Posted by Mary Wimberley on 2009-01-26

Acclaimed American pianist Jon Nakamatsu will perform as part of this year's Samford University School of the Arts Davis Architects Guest Artist series Friday, Feb. 13.

Nakamatsu, winner of the 10th Van Cliburn International Piano Competition, will perform at 7:30 p.m. in Brock Recital Hall. He will also serve as judge, clinician and master class teacher for Samford's Morris Piano Competition Feb. 12-14.

A California native, Nakamatsu came to international attention in 1997 when he won the prestigious Cliburn competition. Since then, his musicianship and eclectic repertoire has made him a clear favorite on the international concert circuit. He has seized audiences with the polish, musicality and technical brilliance of his playing-the result of many years of private piano study starting at the age of six.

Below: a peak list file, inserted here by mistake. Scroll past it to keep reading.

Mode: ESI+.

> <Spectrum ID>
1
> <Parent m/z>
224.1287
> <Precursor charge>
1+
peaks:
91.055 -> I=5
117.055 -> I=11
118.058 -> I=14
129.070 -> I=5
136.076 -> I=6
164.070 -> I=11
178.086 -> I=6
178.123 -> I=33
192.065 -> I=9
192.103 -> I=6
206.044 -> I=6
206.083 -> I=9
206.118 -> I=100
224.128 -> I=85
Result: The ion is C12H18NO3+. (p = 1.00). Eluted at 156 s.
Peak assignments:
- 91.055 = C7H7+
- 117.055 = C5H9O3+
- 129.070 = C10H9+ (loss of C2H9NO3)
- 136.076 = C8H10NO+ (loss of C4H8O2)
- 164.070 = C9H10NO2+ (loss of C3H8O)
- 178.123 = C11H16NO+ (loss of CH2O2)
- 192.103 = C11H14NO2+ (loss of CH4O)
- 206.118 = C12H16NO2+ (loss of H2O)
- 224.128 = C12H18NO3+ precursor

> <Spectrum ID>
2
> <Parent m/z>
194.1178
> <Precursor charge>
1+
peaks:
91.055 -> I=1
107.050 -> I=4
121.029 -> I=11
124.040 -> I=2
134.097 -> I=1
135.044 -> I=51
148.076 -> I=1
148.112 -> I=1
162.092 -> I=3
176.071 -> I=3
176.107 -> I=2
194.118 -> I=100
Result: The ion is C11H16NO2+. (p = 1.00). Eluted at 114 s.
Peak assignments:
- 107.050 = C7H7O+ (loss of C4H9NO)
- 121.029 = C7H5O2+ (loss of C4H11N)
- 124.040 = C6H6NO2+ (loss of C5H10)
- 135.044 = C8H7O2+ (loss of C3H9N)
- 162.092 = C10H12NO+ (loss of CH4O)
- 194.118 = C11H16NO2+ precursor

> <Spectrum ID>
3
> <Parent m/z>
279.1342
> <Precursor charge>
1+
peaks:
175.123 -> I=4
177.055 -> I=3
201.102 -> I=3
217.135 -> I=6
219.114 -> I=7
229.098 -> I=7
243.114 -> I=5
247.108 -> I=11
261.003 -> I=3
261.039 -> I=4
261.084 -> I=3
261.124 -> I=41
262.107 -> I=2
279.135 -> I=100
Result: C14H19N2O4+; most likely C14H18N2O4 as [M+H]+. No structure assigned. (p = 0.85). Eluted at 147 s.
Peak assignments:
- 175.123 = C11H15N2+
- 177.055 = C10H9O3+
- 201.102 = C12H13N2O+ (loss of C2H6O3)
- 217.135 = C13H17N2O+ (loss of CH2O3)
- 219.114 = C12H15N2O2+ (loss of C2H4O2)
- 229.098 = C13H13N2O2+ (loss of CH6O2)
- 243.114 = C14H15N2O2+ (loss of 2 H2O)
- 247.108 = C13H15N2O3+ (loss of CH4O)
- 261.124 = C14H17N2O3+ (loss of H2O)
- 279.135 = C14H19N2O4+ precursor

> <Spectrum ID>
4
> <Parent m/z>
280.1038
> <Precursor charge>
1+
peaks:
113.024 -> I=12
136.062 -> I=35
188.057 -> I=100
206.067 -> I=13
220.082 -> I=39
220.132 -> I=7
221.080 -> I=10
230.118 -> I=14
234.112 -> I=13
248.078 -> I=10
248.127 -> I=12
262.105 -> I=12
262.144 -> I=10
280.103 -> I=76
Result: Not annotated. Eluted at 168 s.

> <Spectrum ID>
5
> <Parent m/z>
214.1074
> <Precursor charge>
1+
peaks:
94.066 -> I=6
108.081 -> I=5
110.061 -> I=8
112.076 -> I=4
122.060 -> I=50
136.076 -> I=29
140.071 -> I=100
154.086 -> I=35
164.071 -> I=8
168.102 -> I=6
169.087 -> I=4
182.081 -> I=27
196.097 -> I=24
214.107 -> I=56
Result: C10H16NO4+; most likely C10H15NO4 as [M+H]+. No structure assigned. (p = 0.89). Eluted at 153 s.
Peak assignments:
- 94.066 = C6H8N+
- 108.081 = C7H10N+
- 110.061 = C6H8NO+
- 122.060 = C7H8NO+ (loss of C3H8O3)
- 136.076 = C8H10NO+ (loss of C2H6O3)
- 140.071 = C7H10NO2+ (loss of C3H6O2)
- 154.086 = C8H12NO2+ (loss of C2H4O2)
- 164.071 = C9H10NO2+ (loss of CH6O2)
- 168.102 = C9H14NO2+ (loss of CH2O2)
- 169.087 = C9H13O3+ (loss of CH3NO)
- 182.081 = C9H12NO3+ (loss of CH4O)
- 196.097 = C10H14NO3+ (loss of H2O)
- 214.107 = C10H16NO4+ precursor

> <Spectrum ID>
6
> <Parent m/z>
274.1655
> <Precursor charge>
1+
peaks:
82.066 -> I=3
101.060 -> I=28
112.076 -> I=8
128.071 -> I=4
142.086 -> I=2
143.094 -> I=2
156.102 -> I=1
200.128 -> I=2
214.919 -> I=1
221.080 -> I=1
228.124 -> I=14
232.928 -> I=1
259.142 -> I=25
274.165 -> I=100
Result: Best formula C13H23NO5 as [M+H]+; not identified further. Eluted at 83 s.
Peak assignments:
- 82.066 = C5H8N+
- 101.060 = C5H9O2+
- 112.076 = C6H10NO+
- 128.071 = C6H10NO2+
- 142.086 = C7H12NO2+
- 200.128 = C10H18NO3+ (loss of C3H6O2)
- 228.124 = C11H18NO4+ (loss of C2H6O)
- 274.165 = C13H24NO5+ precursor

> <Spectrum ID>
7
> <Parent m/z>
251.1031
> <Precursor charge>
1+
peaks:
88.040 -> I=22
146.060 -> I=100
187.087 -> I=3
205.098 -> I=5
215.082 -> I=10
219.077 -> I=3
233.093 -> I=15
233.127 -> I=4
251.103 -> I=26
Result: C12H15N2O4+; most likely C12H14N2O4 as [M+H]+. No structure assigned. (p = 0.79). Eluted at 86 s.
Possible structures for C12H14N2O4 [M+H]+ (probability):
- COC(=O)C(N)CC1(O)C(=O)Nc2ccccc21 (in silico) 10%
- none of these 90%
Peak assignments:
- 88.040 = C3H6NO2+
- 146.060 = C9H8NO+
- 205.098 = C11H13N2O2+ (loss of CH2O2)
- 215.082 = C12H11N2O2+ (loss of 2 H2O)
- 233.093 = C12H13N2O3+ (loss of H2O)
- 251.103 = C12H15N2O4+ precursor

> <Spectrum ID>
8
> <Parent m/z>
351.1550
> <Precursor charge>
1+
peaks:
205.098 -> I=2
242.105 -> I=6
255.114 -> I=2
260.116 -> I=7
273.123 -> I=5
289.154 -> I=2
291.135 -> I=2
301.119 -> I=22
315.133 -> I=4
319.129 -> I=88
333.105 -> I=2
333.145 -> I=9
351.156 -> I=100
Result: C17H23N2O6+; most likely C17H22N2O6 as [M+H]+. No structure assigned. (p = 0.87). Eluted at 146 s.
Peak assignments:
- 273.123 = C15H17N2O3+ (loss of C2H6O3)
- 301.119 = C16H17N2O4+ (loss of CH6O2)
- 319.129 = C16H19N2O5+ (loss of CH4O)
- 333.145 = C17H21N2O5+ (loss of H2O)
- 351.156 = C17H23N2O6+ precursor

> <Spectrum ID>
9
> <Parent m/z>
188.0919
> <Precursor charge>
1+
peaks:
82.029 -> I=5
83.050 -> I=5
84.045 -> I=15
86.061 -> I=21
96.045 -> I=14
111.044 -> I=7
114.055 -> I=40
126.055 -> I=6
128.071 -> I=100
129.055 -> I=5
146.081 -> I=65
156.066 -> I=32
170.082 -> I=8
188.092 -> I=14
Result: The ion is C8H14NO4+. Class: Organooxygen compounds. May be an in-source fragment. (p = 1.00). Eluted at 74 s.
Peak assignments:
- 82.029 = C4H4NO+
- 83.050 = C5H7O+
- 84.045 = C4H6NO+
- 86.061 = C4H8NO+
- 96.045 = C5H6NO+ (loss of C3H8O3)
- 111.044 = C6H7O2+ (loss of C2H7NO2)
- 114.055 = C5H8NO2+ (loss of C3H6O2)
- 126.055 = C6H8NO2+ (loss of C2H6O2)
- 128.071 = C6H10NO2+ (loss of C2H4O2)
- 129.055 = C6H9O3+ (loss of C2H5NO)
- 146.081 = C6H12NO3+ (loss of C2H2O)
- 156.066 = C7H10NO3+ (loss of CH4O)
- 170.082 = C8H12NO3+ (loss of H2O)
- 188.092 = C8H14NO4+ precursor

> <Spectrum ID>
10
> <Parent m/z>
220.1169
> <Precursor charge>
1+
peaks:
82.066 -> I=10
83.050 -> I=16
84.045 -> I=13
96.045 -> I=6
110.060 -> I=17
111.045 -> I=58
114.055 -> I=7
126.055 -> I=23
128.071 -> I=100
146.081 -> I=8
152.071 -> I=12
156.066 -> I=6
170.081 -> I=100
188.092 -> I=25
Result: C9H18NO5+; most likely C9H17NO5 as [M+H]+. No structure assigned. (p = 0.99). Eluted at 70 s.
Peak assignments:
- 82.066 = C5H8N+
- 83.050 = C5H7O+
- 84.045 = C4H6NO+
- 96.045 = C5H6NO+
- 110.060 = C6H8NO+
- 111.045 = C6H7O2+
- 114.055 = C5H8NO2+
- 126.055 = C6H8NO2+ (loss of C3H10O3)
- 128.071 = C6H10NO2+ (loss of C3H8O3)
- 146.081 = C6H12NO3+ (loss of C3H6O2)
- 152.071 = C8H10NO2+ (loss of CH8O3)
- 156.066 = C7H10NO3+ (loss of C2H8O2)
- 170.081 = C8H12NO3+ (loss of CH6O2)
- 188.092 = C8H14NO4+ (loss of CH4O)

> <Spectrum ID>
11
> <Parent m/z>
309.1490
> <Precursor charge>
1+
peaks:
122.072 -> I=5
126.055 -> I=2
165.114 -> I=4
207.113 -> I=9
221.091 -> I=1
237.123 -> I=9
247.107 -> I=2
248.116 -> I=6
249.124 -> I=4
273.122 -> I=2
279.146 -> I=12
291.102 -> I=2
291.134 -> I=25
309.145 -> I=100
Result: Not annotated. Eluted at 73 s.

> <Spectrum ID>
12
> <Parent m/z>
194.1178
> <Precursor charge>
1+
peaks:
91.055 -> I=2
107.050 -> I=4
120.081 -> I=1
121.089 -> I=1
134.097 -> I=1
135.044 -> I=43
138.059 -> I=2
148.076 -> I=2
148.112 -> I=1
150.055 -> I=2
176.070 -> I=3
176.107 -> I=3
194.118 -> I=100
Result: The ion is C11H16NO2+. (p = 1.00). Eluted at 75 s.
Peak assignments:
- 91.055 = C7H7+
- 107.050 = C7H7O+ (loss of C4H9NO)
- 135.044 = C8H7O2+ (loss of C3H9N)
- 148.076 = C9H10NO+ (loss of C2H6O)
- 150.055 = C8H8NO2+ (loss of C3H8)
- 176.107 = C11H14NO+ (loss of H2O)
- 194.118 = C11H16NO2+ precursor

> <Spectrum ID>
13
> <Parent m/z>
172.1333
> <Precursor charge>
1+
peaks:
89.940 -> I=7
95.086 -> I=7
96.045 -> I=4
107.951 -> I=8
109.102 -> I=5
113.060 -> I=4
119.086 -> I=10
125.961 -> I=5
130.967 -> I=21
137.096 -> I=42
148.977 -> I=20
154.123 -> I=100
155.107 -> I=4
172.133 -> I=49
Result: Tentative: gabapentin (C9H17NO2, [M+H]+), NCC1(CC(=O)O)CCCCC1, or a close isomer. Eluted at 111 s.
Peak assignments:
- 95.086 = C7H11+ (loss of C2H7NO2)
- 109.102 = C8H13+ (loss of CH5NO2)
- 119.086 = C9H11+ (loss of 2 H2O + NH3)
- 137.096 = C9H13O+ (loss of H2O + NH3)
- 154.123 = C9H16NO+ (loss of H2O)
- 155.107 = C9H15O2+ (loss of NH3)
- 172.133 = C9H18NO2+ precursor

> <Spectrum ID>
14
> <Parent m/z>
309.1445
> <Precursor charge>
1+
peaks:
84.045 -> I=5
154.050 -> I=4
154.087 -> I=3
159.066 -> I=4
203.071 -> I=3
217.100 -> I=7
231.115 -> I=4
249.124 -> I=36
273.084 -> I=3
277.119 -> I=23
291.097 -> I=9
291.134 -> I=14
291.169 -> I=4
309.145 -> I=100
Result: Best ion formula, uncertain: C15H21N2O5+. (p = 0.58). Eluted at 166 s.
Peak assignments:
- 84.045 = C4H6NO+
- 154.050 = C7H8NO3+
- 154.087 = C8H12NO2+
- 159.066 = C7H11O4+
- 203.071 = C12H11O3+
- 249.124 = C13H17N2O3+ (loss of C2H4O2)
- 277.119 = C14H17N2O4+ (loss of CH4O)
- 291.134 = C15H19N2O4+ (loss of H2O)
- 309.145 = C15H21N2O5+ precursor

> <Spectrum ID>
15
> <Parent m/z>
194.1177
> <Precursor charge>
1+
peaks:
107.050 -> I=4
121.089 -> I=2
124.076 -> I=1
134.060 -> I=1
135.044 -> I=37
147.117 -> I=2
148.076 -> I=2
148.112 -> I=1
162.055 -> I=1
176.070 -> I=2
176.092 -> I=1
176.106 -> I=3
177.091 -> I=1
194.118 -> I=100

His Samford concert will include Haydn's "Sonata in C Minor," Schumann's "Papillons," Chopin's "Andante spianato et Grande Polonaise brillante in E-Flat Major," L. Tjeknavorian's "Five Dances from Dances Fantastiques," and three works by Liszt: "Impromptu (Nocturne) for Princess Gortschakoff," "Valse impromptu in A-flat Major," and Apres une lecture de Dante ("Fantasia quasi Sonata") from "Annees de Pelerinage-Deuxieme Annee: Italie."

Admission is $20 adult, $15 senior adult (55-plus) and $10 student/child. For reservations, go to or call (205) 726-2853.

Samford is a leading Christian university offering undergraduate programs grounded in the liberal arts with an array of nationally recognized graduate and professional schools. Founded in 1841, Samford is the 87th-oldest institution of higher learning in the United States. Samford enrolls 5,791 students from 49 states, Puerto Rico and 16 countries in its 10 academic schools: arts, arts and sciences, business, divinity, education, health professions, law, nursing, pharmacy and public health. Samford fields 17 athletic teams that compete in the tradition-rich Southern Conference and ranks 6th nationally for its Graduation Success Rate among all NCAA Division I schools.